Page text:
The three things I’m getting asked most, as a new author

Katherine Dewar - notebook with work in progress towards her next novel

It dawned on me yesterday that, as an indie author of six months, I could see a trend in what I get asked about writing my first novel, Ruby and the Blue Sky.

The most common question is ‘how long did it take?

Really I want to answer ‘a lifetime’. It feels two blinks and a heart beat since I was writing Hobbit fan-faction featuring giant spiders aged 10 and since I gave Crime a human form. There’s a been a lot of practice since then and a lot of learning. Much of it under the talented tutelage of Dame Fiona Kidman in her classes that later became a Whitirea Polytechnic course. I’ve had a couple of dry runs at novel writing, photocopied and shared with  whanau. One whispers to me from its box under the spare bed. One day it might entice me to unleash it on you.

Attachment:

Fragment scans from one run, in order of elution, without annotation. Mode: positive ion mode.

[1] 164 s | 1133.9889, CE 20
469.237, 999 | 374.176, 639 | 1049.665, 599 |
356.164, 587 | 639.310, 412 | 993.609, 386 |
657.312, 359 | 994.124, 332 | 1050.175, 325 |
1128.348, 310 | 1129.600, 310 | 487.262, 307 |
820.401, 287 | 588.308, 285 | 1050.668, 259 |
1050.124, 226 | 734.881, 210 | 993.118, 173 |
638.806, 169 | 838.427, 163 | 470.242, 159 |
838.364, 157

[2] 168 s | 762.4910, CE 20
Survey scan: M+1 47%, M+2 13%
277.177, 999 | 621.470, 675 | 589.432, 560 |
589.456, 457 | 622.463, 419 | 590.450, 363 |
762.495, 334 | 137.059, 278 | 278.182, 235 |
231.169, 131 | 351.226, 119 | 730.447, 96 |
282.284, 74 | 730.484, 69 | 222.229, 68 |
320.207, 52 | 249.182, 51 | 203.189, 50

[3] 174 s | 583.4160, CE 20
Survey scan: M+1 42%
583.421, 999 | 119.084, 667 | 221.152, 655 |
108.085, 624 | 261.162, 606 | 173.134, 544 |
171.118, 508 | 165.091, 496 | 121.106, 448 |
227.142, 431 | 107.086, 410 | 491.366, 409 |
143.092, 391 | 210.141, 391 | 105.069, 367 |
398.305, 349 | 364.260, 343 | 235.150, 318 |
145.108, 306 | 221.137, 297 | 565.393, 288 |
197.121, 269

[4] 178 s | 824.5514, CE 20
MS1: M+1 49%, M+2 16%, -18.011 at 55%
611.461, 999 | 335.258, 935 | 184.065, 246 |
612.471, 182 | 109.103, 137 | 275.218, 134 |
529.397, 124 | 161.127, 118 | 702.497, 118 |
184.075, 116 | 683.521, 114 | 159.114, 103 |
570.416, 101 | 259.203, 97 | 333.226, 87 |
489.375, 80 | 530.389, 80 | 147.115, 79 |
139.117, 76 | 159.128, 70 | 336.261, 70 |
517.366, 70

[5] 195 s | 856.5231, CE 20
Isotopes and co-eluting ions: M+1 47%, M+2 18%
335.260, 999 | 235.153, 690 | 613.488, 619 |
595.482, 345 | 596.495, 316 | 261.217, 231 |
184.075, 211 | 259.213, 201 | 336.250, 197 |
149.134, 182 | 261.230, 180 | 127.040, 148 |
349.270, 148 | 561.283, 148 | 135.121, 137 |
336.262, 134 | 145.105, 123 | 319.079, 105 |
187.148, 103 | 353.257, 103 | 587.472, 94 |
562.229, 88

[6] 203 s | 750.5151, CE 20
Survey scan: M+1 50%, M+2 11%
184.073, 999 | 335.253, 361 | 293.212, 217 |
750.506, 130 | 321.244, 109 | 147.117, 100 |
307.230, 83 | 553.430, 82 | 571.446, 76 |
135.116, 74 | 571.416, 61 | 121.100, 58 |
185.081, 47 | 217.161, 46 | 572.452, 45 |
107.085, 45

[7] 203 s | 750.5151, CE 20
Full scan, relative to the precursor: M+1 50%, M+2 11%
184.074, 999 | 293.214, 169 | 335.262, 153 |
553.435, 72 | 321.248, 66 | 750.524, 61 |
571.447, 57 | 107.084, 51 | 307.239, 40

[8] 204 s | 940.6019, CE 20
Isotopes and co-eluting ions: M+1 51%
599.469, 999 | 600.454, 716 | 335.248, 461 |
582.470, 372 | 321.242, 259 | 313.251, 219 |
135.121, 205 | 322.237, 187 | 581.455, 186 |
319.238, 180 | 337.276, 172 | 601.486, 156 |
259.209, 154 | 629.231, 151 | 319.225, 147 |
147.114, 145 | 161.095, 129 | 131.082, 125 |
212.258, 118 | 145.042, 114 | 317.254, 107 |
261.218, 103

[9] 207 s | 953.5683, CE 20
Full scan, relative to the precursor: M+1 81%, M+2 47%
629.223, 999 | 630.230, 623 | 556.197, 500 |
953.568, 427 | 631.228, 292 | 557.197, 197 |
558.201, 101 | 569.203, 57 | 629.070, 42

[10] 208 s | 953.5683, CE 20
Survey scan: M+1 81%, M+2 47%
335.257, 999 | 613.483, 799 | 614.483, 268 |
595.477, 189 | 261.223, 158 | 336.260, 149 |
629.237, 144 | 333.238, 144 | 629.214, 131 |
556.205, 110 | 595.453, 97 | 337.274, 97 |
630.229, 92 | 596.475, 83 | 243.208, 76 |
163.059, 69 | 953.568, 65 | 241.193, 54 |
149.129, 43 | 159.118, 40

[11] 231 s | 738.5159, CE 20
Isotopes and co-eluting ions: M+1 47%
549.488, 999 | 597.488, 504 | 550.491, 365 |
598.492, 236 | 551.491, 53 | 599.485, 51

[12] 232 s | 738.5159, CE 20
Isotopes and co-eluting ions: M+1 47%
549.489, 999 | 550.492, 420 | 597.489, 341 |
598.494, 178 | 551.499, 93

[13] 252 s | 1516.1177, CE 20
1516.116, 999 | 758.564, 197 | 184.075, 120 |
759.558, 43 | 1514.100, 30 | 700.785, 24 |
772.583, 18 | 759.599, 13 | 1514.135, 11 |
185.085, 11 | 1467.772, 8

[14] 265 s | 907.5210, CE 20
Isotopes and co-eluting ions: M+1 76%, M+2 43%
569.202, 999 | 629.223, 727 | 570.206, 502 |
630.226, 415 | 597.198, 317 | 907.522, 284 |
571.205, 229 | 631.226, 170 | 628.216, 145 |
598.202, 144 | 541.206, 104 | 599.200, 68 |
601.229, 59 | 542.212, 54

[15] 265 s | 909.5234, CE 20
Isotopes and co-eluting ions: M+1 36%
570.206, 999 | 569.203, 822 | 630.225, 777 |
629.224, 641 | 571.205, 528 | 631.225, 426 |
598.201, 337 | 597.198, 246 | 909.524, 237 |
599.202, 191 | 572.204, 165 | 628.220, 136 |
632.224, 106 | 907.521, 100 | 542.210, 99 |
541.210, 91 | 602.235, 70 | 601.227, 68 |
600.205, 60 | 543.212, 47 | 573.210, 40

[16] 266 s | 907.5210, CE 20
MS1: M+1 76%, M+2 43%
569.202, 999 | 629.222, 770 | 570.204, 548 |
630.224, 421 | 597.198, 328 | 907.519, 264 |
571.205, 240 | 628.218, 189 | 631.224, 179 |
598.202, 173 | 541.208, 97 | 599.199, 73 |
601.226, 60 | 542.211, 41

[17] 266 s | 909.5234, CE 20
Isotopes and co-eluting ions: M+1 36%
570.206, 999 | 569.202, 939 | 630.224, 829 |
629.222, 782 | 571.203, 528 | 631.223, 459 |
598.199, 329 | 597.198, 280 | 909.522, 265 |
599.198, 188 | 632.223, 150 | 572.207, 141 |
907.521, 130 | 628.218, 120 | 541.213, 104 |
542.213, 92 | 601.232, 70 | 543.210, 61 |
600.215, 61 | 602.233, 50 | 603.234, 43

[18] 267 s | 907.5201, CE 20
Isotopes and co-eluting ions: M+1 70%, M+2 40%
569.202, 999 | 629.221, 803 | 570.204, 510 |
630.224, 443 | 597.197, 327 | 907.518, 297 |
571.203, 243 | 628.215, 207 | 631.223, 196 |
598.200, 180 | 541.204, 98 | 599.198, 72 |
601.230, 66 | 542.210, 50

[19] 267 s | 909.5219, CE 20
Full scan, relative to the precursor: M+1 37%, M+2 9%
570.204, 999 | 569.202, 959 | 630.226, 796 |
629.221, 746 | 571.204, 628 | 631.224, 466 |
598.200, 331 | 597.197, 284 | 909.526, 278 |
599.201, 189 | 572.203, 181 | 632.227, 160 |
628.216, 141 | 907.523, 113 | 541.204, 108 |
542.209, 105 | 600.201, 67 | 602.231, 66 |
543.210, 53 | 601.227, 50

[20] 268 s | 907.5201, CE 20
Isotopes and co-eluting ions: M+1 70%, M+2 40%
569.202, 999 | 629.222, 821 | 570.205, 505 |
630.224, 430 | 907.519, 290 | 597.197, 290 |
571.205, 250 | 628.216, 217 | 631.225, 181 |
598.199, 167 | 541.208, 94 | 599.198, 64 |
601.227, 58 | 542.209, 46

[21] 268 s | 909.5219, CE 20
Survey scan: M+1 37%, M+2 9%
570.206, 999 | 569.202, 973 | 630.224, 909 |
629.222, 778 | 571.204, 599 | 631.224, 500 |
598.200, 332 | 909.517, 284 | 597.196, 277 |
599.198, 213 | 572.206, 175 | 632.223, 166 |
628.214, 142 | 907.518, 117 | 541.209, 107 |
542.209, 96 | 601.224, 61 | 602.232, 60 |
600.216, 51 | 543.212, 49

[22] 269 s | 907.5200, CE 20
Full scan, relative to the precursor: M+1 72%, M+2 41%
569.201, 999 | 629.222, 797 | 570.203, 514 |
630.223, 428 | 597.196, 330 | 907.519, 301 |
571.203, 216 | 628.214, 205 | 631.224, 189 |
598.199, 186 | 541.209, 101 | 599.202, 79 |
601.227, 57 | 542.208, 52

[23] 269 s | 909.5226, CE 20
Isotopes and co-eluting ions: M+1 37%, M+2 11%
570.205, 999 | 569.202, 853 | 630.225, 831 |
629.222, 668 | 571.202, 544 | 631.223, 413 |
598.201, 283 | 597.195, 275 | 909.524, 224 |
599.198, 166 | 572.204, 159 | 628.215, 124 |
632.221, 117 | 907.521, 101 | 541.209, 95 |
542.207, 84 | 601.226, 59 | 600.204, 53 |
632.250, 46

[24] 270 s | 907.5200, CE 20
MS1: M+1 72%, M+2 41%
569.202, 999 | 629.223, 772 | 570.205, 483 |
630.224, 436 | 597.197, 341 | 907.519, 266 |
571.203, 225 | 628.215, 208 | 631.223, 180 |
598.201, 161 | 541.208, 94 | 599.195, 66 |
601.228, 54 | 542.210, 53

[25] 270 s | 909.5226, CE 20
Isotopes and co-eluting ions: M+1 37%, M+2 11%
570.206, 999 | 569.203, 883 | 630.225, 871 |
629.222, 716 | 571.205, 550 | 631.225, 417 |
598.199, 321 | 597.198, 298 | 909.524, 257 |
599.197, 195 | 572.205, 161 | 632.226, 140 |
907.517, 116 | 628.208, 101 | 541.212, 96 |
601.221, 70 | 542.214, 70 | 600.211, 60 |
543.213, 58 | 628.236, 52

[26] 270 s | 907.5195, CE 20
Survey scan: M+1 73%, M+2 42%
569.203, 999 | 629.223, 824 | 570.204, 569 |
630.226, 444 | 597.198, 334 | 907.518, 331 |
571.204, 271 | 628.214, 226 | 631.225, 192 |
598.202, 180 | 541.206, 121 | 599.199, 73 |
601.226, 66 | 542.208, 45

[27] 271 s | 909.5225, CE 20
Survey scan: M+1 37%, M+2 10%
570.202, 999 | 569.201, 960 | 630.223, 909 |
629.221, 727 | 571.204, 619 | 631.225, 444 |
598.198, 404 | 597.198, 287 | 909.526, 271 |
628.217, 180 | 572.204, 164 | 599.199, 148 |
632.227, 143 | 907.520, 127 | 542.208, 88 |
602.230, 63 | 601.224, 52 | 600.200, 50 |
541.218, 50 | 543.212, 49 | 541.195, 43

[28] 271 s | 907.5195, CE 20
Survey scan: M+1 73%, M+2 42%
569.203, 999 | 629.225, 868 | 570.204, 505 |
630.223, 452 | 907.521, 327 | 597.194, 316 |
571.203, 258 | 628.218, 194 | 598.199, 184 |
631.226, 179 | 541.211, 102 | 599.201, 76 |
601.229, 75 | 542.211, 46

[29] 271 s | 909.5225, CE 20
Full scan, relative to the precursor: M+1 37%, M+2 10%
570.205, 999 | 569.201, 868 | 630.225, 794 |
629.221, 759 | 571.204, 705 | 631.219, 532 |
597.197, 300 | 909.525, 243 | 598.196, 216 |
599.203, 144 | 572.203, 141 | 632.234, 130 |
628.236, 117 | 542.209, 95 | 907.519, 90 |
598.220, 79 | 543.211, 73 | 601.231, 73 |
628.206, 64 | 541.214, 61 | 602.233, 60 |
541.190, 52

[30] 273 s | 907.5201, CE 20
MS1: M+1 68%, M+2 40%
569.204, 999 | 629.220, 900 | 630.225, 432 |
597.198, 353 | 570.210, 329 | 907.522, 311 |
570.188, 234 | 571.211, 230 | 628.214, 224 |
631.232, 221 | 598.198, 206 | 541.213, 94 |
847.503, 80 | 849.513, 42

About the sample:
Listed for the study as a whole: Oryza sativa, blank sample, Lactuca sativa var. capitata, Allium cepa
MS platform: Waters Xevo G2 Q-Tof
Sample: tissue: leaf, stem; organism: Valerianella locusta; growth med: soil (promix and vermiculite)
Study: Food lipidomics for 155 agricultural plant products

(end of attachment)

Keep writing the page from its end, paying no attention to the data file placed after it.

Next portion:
Nicola Patrick and author Katherine Dewar
Nicola Patrick interviews author Katherine Dewar

What people really want to know is how long did it take me to write the 75,000 words that are this novel and, implicitly, the 75,000 more that were scrapped along the way.  The collection of scribbles that became Ruby and the Blue Sky started to accumulate in my notebooks around 2010. They settled around the ‘What if?’ question. What if someone with mass popular appeal really worked to lead change?  As I’ve written int he guest-blog here, the novel didn’t take shape until the following year, when I visited Leeds and the city crystallised the scribbles into the drafts that became the book.